In the process of re-categorizing Early Mama for its redesign, I ended up re-reading some of my oldest posts (which is something I never do). And then I read through journals and unpublished posts from my pregnancy, when I felt scared and alone and scared some more. And I forgot a lot, you guys — or maybe I blocked it out.
I forgot about going back to work full-time at 7-weeks postpartum, and dropping off my infant to strangers every day.
“So here I am, sending my six month old off to an infant room where he doesn’t see Mommy or Daddy for 9 of the 12 hours he’s awake. Please, just take my baby. He’s small and fragile and in need of love — please just keep him safe for me.” [Daycare Dilemma, 8.31.09]
I forgot about the throbbing ache in my chest — the shortness of breath — every time I’d drive away from his daycare, up to a job that kept us apart for 5 full days every week. I worked long hours, with a 2+ hour commute, and I only saw him for his night feedings — when he’d fall asleep clutching my shirt, keeping me there, breathing in sync with his breaths.
“Have you ever been heartbroken? Normally triggered by an intense loss, it overtakes your body, your mind, like a parasite. It lays like dead weight on your chest, challenging every breath. It plants grenades in your mind, threatening to erupt in a firestorm of tears. A song on the radio, a street sign, a passing car — all can trigger an explosion. Or sometimes it’s nothing at all…Thats how I feel when I drive away from daycare, up to work. Heartbroken.” [Trapped, 9.8.09]
“I love you more than the tears I cry when we’re apart.” [What Mommy Misses When She's At Work, 8.24.09]
“There has to be another way…” [Daycare Dilemma, 8.31.09]
I took big risks to be where I am right now — which is sitting on my couch on a Wednesday afternoon, building a career on my own terms. Risks that so many people thought I was crazy to take — giving up a good, stable job for the unknown world of freelance life. And maybe they’re risks that aren’t right for everyone.
But it never felt risky because I always believed in myself. I believed in my abilities and my perseverance — in my skill sets, in myself. The only thing I’d ever gamble on is myself, because I know how hard I’m willing to work, regardless of being a mother. But especially when it comes to seeing his face every day.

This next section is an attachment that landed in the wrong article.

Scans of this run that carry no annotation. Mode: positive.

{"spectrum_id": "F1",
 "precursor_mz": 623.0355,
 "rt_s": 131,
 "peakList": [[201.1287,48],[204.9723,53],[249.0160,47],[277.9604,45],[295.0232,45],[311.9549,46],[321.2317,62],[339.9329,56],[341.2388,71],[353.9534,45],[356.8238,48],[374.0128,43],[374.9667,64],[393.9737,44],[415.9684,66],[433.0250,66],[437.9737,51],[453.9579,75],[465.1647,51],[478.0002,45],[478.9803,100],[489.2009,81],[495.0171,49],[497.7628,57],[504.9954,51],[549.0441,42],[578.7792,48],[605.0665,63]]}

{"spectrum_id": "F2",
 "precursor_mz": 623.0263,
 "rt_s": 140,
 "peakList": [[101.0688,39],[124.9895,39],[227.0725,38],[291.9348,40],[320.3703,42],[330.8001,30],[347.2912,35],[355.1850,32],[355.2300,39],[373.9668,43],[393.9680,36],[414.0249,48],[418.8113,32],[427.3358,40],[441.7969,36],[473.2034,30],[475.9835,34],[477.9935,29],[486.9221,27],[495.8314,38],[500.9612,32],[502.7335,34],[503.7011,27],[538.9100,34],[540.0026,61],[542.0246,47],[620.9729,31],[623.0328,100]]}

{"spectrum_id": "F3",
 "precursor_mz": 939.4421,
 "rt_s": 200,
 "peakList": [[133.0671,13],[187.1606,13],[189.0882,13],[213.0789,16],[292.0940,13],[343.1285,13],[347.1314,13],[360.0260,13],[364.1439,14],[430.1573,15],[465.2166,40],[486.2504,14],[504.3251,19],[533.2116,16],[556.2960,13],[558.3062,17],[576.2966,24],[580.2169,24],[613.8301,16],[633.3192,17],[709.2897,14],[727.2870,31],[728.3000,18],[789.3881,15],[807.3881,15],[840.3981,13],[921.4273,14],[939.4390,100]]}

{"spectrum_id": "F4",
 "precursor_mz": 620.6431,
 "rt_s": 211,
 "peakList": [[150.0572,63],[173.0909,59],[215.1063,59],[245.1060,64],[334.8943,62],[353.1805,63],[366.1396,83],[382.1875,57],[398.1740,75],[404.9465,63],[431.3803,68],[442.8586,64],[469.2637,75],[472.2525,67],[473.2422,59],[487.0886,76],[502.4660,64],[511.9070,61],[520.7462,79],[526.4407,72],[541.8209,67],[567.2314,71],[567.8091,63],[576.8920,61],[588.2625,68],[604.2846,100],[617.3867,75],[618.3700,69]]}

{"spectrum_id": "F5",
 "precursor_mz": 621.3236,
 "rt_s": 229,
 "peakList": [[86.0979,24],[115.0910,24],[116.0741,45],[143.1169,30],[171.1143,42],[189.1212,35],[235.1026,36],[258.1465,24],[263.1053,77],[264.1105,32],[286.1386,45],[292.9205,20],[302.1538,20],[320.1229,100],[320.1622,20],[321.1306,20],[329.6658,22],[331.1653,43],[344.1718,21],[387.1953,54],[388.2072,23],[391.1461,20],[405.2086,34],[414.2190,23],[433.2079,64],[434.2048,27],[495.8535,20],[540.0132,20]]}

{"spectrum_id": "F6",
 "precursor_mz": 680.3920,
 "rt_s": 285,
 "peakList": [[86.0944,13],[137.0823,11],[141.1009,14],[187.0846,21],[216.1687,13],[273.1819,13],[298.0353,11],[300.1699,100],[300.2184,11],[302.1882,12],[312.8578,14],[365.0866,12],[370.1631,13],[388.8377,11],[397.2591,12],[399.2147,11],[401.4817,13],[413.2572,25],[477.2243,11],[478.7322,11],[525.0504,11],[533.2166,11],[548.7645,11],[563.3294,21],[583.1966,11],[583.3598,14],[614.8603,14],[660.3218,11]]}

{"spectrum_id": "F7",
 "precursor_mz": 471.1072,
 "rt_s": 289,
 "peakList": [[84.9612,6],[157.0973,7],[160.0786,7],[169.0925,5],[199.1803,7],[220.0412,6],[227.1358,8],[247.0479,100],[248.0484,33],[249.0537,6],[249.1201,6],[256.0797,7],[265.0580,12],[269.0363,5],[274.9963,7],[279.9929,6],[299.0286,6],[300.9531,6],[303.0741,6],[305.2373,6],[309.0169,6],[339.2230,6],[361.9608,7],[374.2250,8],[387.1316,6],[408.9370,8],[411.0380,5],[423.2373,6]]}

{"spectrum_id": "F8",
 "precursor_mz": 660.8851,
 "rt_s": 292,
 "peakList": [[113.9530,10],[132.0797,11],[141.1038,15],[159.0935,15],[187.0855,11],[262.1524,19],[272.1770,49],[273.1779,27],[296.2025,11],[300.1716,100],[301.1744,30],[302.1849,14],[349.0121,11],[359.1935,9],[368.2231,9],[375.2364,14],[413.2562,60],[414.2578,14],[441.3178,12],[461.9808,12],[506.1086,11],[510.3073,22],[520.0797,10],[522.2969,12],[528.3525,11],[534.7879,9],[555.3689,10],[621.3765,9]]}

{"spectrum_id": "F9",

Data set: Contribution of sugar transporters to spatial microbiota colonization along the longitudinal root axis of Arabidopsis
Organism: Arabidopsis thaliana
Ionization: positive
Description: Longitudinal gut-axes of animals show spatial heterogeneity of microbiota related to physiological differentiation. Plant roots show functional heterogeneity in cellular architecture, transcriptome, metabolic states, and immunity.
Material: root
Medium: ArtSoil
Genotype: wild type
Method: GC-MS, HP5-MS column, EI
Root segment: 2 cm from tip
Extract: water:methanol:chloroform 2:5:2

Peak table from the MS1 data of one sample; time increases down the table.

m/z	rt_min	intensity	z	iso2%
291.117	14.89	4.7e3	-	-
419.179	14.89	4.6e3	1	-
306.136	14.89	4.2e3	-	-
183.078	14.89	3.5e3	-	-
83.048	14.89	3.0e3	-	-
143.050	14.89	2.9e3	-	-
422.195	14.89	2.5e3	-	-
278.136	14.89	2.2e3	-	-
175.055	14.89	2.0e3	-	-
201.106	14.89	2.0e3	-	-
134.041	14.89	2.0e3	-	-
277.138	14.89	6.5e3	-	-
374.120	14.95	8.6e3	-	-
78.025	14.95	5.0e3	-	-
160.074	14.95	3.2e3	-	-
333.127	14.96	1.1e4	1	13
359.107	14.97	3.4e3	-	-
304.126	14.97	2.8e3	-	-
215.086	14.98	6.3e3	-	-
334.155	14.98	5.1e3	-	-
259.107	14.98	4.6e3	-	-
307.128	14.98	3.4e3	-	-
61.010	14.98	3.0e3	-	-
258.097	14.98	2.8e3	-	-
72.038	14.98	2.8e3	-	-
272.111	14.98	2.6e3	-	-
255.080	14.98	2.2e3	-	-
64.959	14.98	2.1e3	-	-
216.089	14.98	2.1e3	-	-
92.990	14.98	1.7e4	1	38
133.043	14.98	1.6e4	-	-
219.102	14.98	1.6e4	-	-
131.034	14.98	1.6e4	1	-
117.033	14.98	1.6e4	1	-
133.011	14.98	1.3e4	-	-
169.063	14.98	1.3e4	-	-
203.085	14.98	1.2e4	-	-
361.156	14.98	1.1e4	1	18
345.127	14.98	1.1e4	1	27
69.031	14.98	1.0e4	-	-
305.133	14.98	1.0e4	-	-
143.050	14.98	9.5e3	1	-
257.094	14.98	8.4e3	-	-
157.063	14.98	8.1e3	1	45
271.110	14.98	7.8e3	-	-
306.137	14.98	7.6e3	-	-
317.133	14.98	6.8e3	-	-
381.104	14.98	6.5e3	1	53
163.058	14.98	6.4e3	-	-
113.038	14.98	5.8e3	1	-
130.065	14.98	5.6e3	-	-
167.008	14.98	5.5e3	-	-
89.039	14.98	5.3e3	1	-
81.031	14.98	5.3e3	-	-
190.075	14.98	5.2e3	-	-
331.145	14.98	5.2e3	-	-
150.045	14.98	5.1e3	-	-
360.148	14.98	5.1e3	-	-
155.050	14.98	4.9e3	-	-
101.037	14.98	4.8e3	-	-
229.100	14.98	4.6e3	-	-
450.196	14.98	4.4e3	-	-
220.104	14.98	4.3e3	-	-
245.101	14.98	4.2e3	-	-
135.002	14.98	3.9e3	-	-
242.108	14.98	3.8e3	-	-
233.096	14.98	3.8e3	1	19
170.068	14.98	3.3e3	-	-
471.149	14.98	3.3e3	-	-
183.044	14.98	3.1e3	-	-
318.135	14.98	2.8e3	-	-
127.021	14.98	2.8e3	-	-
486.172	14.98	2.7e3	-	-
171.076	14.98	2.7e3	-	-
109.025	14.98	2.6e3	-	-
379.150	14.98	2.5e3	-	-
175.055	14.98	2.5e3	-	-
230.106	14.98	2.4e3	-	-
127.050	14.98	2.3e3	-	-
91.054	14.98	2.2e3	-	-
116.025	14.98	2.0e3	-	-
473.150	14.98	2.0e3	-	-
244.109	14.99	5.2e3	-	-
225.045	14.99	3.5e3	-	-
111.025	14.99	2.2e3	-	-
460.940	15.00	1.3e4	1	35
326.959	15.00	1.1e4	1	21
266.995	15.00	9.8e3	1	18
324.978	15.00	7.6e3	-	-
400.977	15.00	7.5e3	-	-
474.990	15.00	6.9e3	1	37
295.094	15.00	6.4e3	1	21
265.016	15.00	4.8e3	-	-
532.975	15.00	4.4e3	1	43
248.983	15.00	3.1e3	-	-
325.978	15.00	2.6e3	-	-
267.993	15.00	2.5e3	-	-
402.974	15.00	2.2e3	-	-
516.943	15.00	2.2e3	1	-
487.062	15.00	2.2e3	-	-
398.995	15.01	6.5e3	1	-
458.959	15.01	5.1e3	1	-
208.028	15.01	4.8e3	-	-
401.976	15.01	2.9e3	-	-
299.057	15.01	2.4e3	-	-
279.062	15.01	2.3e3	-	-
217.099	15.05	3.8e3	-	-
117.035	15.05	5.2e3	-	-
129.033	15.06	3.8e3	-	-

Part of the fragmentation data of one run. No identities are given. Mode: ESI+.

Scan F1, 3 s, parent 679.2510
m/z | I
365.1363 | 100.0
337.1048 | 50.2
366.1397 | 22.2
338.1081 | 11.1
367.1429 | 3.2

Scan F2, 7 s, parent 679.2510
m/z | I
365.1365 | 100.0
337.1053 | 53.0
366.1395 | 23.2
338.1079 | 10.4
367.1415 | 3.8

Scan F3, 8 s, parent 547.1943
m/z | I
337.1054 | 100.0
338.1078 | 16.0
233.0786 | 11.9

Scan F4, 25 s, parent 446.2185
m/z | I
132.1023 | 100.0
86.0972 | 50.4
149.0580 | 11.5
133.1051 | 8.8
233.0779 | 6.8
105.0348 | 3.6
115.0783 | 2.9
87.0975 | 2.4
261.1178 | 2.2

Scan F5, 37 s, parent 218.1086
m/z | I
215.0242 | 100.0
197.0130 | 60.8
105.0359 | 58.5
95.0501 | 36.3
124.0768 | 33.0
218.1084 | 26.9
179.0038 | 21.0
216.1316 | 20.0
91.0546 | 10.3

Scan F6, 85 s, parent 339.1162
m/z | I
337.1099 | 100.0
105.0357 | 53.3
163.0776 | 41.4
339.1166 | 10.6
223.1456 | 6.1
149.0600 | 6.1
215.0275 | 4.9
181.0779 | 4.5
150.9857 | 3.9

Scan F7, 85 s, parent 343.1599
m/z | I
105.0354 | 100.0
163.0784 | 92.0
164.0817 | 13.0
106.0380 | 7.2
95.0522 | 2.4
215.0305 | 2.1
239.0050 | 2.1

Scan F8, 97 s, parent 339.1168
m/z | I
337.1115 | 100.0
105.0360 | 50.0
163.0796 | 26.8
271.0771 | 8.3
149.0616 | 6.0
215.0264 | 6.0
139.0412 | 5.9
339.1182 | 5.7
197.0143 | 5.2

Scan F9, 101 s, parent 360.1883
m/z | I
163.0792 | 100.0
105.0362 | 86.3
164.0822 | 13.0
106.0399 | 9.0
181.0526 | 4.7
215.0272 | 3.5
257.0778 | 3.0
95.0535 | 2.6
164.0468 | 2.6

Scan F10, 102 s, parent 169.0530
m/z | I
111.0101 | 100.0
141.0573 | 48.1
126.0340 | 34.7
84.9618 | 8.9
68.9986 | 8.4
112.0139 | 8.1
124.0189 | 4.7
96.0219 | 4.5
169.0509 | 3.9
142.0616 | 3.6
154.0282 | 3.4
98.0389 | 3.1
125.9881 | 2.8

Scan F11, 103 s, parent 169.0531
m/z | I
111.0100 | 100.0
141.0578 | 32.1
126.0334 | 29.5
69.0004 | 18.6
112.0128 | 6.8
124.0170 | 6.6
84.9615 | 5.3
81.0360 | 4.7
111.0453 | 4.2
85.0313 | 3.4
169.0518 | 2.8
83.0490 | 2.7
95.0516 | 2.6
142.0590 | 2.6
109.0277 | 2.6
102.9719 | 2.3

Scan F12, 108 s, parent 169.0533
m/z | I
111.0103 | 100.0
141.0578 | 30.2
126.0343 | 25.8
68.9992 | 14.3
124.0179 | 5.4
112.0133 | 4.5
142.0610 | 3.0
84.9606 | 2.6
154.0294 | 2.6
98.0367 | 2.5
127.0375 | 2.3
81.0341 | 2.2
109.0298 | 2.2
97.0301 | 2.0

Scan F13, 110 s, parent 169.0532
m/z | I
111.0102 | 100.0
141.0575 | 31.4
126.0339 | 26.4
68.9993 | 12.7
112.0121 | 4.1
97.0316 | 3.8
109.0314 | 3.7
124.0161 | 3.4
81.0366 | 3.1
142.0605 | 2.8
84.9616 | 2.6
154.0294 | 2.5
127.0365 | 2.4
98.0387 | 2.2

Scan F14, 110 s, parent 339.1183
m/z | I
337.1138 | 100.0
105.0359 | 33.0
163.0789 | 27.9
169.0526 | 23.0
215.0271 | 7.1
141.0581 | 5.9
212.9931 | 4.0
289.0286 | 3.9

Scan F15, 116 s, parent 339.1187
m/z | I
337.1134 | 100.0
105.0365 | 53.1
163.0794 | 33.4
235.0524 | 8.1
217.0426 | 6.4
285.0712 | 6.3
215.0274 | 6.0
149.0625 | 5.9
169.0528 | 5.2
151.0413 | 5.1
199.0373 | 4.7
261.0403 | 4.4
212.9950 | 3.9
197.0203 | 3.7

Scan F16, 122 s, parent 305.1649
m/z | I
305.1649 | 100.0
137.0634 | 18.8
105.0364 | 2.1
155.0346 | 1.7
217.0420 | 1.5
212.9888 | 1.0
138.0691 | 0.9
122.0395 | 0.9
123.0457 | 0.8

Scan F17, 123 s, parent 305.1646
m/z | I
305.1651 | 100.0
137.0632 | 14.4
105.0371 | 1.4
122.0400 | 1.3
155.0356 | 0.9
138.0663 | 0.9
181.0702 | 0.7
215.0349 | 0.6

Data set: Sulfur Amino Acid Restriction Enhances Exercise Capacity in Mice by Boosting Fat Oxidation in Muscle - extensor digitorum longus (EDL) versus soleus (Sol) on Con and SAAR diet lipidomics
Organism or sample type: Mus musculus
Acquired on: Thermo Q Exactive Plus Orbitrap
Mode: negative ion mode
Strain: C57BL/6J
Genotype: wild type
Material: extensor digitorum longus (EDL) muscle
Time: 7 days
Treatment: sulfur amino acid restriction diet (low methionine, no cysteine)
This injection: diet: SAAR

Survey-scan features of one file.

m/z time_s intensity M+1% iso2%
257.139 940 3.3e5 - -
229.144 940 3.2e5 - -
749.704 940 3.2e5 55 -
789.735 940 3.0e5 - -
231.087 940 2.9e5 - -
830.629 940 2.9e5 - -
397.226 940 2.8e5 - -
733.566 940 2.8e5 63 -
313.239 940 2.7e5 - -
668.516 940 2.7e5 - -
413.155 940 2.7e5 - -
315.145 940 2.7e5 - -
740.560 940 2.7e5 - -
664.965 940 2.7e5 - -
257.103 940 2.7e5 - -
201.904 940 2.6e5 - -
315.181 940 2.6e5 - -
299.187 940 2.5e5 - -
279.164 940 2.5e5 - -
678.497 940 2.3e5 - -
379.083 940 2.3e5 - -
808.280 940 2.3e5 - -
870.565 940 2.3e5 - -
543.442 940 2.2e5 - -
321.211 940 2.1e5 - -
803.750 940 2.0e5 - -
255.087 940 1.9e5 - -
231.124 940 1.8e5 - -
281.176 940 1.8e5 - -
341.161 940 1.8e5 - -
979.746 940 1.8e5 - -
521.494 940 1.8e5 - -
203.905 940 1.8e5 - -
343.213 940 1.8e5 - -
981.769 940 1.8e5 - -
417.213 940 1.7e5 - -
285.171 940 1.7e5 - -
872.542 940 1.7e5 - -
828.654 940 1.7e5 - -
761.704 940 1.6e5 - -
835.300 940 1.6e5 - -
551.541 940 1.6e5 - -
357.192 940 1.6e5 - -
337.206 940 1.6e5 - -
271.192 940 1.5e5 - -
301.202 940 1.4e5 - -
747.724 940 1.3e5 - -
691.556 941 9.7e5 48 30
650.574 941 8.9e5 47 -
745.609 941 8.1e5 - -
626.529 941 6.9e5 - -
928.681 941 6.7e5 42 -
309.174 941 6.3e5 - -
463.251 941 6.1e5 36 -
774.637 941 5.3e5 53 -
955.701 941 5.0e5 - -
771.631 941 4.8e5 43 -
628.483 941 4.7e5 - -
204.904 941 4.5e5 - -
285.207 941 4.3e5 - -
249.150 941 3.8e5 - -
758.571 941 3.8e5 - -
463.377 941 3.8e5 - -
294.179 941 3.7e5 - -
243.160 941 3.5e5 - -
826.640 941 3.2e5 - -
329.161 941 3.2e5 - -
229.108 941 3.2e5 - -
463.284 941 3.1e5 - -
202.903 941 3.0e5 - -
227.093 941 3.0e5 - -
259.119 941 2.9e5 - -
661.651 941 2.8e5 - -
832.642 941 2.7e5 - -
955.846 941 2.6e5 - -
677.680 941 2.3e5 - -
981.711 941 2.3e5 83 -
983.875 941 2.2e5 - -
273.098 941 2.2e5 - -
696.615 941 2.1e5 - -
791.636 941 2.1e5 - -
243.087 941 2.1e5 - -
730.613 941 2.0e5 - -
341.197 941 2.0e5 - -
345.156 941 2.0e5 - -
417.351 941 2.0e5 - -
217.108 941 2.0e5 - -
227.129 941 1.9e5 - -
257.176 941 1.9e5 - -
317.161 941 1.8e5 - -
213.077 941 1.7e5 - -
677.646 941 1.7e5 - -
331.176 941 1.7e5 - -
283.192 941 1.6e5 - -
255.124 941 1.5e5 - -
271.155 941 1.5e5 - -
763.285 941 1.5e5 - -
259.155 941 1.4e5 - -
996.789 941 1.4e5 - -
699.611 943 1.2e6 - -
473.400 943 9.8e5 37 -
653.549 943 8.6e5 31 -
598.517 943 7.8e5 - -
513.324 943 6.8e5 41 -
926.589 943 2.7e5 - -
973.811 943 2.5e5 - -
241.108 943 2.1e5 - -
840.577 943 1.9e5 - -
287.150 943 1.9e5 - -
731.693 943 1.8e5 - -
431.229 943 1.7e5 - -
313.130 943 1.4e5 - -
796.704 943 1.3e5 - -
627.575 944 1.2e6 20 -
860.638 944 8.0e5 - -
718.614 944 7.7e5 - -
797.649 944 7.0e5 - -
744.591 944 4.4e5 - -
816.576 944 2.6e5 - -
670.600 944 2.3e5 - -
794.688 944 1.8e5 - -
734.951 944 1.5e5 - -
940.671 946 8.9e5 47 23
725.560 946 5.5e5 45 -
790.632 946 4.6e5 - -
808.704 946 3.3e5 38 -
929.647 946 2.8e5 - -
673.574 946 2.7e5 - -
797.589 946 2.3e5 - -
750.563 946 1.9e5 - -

“For the past year and a half, my life has been dictated by circumstances and events, until — suddenly — I snapped out of it. What am I doing? Take control! Time wasn’t stopping for my internal debates, and every day that passed felt like another day lost. Another day that I missed of my child’s life. Another day that I felt unfulfilled and unproductive. That’s no way to live. Besides that, every day I felt guilty — and guilt is the product of knowing something you did or feel is wrong.” [Moving On, 10.16.09]
And now, almost exactly three years later, I feel more productive and fulfilled than I ever thought possible. I believe in what I’m doing — but more-so, I believe in the possibilities of what I can do in the near future. And I get to be here for him, chauffeuring him around, role-playing imaginary stories, feeding him breakfast and lunch and dinner. He knows that mommy works, but he knows that mommy loves what she does (and so does daddy).
And I want him to know that if he works very hard, pursues his passions, and really believes in himself, then he can love what he does, too. I want him to have the courage to take risks and the resilience to keep going.
A lot of people comment on how lucky I am to be able to make a living while working from home.
But I don’t think it’s luck at all.
I very purposefully made this happen — first, by not settling. By not accepting a less-than-ideal situation as my only option, and by not limiting myself based on imaginary borders. I researched and I planned, incessantly. I applied for dozens of gigs that I didn’t get. And I’m well aware that I could face some setbacks along the way.
I don’t sleep a lot. I sometimes question the directions I’m going, and every so often I feel like the wheels might fall off.
But I have big, big goals and even bigger dreams. And I won’t stop taking risks.
Especially if it means I can still see his face every day.
“I refuse to let getting pregnant define me. I refuse to invest all of my happiness, my energy, my future, into a single event. And I refuse to let the greatest love I’ve ever known be a hindrance.” [Resilience, 10.8.09]
Photos: Picnik Photography (“like” her page!)